For a series often accused of being outlandish (often by its title rather than its true content), The Flying Nun treated Sister Bertrille's gift of flight more realistically than other fantasy comedies of the era. Usually on fantasy series of the 1960s, there were frantic and elaborate attempts to hide and keep secret the special powers, a constant dilemma on Bewitched, I Dream of Jeannie and My Favorite Martian. In most cases, The Flying Nun dealt with its premise more logically. Quite often, Sister Bertrille and the nuns freely admitted her ability to fly, asking for discretion in hopes that it would not draw attention to the needs and efforts of the convent. Secrecy was only necessary (and occasionally humorously so) for any characters who would not understand, or might make the situation exploitative, widely public, subject to ridicule, or otherwise disruptive.

One especially memorable episode (without a laugh track) featured just two actors, Sally Field and actor/director Henry Jaglom, trapped in a cave, in an often-bitter exchange. Upon learning she could fly so she could rescue them, he began to consider, not in an absurdly miraculous but believable way, to reconsider his shattered perspective on life.[2]

Cast[edit]

Redmond, Rey, Morrison, and Field. Missing from picture: Sherwood.
  • Sally Field as Sister Bertrille/Elsie Ethrington, a novice nun who weighs only 90 pounds, allowing her to fly while wearing her cornette and when the wind is right. This was Field's second situation-comedy role, following Gidget.
  • Madeleine Sherwood as Reverend Mother Placido, the somber but gentle woman who runs the convent.
  • Marge Redmond as Sister Jacqueline, a wise nun with a sense of humor and Sister Bertrille's friend. Her voice is also heard as the narrator, who provides a friendly, tongue-in-cheek narration throughout each episode.
  • Alejandro Rey as Carlos Ramirez, a local casino owner and playboy. Ramirez is an orphan raised by the nuns, and though his is a "sinful" life by comparison to their ideals, he still maintains his gratitude, helping them whenever he can. This constantly leads him to get swept, usually against his will, into Sister Bertrille's zany schemes, which she concocts with alarming frequency. Rey also appeared in a dual role in two episodes as Carlos's mild-mannered, inventive but naive twin cousin Luis Ramirez.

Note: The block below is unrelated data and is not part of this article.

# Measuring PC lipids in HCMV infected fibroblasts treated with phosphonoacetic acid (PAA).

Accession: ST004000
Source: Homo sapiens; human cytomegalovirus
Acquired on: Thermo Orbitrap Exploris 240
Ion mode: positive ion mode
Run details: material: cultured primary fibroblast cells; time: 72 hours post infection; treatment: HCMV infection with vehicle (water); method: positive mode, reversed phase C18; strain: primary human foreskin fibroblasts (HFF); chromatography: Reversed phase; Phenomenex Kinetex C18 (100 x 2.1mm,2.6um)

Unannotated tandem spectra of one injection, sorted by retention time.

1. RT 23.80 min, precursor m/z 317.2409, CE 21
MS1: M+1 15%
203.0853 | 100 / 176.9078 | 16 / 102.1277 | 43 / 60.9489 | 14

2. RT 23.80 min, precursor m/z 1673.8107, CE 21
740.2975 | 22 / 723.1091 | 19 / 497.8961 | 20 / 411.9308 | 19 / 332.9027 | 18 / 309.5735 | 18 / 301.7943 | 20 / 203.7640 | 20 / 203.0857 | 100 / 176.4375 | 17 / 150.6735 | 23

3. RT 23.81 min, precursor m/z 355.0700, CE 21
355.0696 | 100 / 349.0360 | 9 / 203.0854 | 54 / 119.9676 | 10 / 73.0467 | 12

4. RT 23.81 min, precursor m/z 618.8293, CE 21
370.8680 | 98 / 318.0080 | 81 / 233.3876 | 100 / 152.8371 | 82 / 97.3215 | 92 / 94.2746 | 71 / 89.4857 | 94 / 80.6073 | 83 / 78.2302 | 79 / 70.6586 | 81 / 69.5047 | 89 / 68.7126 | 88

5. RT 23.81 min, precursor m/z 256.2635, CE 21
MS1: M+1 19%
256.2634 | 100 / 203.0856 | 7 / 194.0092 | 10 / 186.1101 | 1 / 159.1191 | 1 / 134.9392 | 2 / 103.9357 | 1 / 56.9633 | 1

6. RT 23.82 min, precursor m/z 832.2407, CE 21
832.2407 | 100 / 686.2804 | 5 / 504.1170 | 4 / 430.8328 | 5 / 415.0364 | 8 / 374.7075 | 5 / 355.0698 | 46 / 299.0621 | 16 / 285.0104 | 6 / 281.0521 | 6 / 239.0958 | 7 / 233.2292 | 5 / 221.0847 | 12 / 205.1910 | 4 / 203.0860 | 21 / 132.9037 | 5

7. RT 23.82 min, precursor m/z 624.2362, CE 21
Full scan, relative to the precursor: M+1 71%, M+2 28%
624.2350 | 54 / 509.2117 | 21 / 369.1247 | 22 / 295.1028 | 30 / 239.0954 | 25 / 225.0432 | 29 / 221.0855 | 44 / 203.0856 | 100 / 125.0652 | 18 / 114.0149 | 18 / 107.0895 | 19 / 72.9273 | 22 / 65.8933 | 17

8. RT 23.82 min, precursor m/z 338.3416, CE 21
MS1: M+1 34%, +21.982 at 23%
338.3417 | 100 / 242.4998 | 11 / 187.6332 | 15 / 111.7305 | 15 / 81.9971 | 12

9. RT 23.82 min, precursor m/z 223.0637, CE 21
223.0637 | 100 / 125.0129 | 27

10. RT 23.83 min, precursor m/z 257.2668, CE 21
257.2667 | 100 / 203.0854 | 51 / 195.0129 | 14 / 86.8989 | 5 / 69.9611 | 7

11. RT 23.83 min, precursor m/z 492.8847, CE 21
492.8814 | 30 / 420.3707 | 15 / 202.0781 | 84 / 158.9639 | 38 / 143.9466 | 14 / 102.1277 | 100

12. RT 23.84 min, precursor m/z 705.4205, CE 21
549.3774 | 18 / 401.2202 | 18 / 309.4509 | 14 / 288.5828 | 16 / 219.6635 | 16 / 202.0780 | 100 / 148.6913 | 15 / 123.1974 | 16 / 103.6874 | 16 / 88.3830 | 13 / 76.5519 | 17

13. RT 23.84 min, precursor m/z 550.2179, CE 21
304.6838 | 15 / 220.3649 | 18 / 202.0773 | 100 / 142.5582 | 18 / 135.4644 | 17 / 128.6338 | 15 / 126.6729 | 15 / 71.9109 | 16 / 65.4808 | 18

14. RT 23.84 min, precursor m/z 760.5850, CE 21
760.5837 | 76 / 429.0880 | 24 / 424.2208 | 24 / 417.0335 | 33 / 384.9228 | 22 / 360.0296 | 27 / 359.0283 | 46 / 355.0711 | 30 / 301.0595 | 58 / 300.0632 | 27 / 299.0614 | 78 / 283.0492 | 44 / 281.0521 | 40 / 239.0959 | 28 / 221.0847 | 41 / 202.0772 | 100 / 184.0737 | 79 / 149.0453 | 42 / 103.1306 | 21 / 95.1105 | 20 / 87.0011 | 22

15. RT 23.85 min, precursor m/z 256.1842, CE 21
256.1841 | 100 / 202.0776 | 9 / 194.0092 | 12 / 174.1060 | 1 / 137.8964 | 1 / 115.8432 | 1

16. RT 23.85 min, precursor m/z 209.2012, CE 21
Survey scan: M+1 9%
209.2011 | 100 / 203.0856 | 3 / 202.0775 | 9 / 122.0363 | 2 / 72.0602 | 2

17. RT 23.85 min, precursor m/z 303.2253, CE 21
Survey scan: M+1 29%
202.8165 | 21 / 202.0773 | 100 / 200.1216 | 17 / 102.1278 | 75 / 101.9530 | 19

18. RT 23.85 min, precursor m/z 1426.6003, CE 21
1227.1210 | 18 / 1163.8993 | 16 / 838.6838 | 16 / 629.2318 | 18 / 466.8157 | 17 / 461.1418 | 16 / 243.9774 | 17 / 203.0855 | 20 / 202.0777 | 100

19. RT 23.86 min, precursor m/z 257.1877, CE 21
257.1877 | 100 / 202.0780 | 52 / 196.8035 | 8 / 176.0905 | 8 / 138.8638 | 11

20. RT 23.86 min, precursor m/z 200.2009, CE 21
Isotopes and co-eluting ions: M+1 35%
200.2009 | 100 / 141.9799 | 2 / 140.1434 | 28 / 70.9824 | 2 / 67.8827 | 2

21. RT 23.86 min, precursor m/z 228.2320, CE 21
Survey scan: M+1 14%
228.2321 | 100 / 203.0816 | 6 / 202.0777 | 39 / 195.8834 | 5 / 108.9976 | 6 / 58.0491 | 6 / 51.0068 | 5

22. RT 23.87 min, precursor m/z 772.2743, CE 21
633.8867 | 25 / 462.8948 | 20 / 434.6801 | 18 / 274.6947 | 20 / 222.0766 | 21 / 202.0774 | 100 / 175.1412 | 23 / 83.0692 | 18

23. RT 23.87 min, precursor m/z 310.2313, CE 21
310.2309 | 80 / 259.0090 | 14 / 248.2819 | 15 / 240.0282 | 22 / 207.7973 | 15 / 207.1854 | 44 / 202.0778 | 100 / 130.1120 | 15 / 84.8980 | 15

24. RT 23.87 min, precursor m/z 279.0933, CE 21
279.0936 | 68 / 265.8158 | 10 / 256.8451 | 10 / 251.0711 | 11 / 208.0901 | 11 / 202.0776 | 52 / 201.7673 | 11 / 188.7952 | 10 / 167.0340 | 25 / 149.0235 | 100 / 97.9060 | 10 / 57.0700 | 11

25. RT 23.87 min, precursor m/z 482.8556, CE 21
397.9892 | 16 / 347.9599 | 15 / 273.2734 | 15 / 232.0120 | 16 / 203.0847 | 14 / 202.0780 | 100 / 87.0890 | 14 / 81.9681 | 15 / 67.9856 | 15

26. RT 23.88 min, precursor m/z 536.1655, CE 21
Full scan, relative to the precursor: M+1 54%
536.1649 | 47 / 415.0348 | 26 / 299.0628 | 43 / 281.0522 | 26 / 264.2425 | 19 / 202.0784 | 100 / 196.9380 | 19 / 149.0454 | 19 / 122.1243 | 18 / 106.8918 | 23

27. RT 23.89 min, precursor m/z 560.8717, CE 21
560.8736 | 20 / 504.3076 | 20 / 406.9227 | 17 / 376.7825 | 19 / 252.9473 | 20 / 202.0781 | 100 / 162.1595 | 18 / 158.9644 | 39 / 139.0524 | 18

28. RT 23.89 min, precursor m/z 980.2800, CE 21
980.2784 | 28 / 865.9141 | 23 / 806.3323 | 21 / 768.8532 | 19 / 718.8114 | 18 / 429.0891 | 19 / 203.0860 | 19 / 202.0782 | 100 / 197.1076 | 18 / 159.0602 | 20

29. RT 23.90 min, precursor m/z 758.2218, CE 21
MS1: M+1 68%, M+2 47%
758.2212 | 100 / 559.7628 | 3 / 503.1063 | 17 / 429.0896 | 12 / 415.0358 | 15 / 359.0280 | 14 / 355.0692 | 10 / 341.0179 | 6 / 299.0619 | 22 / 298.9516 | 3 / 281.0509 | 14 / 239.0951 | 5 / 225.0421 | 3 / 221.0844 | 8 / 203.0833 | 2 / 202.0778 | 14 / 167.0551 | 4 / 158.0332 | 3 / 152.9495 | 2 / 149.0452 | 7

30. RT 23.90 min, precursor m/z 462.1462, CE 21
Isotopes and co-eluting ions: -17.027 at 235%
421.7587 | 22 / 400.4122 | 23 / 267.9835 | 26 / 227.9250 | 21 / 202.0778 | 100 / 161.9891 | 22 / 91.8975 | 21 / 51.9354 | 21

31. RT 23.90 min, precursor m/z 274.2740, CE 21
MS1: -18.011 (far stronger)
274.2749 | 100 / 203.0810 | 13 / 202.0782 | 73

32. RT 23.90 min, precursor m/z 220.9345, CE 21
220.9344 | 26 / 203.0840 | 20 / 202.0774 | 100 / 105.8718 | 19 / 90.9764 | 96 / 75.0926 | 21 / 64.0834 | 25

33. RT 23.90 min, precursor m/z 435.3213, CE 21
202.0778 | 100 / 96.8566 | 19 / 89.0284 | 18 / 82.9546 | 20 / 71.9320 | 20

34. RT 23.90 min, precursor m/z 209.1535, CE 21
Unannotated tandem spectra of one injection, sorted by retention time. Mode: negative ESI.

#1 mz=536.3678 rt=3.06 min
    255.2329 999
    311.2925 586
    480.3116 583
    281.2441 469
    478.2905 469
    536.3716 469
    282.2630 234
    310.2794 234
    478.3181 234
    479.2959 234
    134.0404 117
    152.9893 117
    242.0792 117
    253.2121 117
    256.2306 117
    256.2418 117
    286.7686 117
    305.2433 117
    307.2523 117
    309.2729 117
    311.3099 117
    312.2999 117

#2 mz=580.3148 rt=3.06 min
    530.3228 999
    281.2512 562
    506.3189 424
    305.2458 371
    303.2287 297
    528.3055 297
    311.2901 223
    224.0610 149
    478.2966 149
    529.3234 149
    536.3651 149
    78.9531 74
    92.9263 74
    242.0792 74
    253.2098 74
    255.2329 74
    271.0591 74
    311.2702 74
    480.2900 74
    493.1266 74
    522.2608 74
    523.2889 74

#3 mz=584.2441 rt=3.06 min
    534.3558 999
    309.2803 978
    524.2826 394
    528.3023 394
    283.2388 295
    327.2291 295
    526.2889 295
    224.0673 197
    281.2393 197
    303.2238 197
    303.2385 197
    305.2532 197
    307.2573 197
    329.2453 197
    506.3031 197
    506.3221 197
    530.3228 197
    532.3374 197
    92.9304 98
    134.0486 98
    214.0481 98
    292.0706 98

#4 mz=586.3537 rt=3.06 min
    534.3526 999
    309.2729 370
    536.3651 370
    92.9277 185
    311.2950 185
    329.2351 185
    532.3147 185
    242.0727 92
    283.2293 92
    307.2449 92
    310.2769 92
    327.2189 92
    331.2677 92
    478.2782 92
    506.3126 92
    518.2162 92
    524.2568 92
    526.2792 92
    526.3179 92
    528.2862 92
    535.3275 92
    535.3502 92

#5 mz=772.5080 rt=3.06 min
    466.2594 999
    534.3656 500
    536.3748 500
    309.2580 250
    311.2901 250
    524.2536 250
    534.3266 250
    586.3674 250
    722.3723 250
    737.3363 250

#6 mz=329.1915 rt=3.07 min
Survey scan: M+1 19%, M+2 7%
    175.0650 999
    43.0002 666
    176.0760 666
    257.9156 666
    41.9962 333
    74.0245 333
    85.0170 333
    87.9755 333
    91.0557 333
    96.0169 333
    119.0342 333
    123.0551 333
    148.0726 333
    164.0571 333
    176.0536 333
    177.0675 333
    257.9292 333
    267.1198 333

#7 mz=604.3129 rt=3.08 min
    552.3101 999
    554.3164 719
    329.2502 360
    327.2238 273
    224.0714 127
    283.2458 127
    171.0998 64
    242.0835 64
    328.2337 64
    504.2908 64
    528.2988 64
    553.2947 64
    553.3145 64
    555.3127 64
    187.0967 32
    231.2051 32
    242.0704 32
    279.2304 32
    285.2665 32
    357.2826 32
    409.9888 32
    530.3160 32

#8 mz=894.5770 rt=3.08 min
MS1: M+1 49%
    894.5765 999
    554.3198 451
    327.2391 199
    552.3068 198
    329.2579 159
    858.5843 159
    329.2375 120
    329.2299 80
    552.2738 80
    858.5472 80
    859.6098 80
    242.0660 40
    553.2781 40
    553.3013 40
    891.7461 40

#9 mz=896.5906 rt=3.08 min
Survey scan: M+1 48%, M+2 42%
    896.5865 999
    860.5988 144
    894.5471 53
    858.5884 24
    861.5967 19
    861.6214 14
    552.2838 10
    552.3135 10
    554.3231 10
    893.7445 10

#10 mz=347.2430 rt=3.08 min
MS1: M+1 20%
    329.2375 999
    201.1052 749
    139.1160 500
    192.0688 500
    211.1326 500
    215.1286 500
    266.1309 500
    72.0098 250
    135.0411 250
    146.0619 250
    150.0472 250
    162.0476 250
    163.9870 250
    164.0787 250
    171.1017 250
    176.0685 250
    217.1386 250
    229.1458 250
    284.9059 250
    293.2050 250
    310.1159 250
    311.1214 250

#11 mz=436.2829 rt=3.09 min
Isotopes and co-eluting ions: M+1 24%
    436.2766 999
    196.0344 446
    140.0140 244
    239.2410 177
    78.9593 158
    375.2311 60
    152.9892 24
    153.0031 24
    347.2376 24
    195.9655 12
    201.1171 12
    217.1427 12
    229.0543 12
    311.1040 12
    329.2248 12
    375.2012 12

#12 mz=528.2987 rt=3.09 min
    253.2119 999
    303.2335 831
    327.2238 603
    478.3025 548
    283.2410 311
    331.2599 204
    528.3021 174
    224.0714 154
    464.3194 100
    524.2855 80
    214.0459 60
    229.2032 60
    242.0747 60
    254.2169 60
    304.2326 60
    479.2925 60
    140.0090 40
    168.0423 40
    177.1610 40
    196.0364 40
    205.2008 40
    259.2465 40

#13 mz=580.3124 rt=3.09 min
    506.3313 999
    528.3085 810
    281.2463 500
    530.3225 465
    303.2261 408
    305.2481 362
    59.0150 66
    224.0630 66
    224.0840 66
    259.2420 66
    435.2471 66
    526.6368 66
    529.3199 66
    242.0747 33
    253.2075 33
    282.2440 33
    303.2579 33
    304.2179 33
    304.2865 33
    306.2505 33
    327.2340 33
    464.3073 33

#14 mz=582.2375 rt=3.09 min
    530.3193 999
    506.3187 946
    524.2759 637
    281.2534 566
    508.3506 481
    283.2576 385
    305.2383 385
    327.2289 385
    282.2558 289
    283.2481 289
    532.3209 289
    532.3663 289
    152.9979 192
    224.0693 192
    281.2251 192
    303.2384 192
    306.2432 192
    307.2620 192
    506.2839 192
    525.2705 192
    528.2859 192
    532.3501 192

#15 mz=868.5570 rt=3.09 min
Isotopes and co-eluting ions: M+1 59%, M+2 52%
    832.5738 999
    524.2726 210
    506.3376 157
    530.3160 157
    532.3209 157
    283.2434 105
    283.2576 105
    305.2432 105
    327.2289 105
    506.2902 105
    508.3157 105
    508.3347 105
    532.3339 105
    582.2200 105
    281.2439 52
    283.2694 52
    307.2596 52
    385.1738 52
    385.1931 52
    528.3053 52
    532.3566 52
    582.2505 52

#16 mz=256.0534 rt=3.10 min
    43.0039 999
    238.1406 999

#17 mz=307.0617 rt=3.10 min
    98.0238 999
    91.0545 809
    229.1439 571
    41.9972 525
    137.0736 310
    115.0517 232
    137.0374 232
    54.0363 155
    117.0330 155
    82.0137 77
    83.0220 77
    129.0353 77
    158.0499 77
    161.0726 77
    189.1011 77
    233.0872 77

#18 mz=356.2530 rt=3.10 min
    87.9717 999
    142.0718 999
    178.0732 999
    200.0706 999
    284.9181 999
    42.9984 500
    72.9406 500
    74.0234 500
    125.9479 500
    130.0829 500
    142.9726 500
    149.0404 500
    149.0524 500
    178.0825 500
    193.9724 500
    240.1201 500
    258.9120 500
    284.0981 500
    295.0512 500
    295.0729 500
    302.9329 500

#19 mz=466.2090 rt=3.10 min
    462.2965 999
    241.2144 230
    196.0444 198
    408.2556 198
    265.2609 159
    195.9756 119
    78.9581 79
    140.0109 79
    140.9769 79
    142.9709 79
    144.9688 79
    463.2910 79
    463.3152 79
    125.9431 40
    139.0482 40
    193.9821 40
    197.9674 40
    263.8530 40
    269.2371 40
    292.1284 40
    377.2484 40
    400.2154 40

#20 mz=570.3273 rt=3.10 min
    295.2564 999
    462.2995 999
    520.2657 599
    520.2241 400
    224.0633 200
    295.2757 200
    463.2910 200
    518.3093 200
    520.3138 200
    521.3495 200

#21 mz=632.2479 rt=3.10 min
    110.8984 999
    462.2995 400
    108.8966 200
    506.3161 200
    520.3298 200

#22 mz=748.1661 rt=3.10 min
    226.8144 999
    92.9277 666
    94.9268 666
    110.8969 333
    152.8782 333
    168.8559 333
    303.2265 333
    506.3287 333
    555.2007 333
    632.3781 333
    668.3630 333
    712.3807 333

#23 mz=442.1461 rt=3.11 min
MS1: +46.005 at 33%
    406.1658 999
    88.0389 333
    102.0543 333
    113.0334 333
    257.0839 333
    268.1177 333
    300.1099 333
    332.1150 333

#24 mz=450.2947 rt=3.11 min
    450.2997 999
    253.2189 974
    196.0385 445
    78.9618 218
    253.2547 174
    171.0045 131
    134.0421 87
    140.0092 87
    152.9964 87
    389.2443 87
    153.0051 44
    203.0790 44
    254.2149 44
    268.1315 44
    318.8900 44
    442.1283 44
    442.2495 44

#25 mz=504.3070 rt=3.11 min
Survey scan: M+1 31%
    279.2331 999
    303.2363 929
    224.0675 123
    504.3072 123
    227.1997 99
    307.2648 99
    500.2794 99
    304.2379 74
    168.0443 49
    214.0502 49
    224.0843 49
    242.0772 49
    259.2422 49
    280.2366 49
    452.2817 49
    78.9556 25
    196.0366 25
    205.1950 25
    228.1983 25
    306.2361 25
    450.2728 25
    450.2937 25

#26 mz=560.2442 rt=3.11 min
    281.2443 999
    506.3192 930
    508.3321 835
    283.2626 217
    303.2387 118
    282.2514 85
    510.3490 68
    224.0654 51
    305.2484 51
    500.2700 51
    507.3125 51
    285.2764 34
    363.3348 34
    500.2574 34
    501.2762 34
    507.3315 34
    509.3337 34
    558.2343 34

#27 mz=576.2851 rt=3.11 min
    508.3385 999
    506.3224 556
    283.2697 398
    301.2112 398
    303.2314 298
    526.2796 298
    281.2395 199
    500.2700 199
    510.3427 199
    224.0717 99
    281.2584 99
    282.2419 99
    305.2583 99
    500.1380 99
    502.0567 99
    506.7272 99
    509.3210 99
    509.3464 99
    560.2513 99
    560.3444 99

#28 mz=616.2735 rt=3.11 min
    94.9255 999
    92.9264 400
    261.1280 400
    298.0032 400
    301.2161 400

• Shelley Morrison as Sister Sixto, a Puerto Rican nun who always misinterprets English slang. In the third season, after someone corrected her, she replied with a rejoinder with logic for the phrase.
  • Linda Dangcil as Sister Ana, another young novice.
  • Vito Scotti as Captain Gaspar Fomento, the local police officer and the only regular character in the series who never knew about Sister Bertrille's ability to fly.
  • Elinor Donahue as Jennifer Ethrington, Sister Bertrille's sister, a dedicated, if overscheduled, pediatrician. Jennifer politely declined Carlos' proposal of marriage and eventually married a doctor.
  • Rich Little as Brother Paul, a brilliant but disaster-prone monk.
  • Don Diamond as Dr. Tapia, San Tanco's local physician (season one) and Chief Galindo, Captain Fomento's long-suffering superior.
  • Michael Pataki as Sgt. Salazar, sidekick to Captain Fomento (season two); Roberto, Carlo's good-natured assistant (season three); and Pedro (season one).

Production[edit]

After the cancellation of ABC's Gidget, in which Sally Field starred in the title role, producers sought a way to keep Field on the air. As a result, The Flying Nun was developed.[3] Seeking more mature roles, Field found the concept of the show ridiculous and refused the role at first, only to reconsider after her stepfather Jock Mahoney warned her that she might not work again in show business if she did not accept the role.[3] Screen Gems dismissed its second choice, Ronne Troup, who had already begun filming the pilot.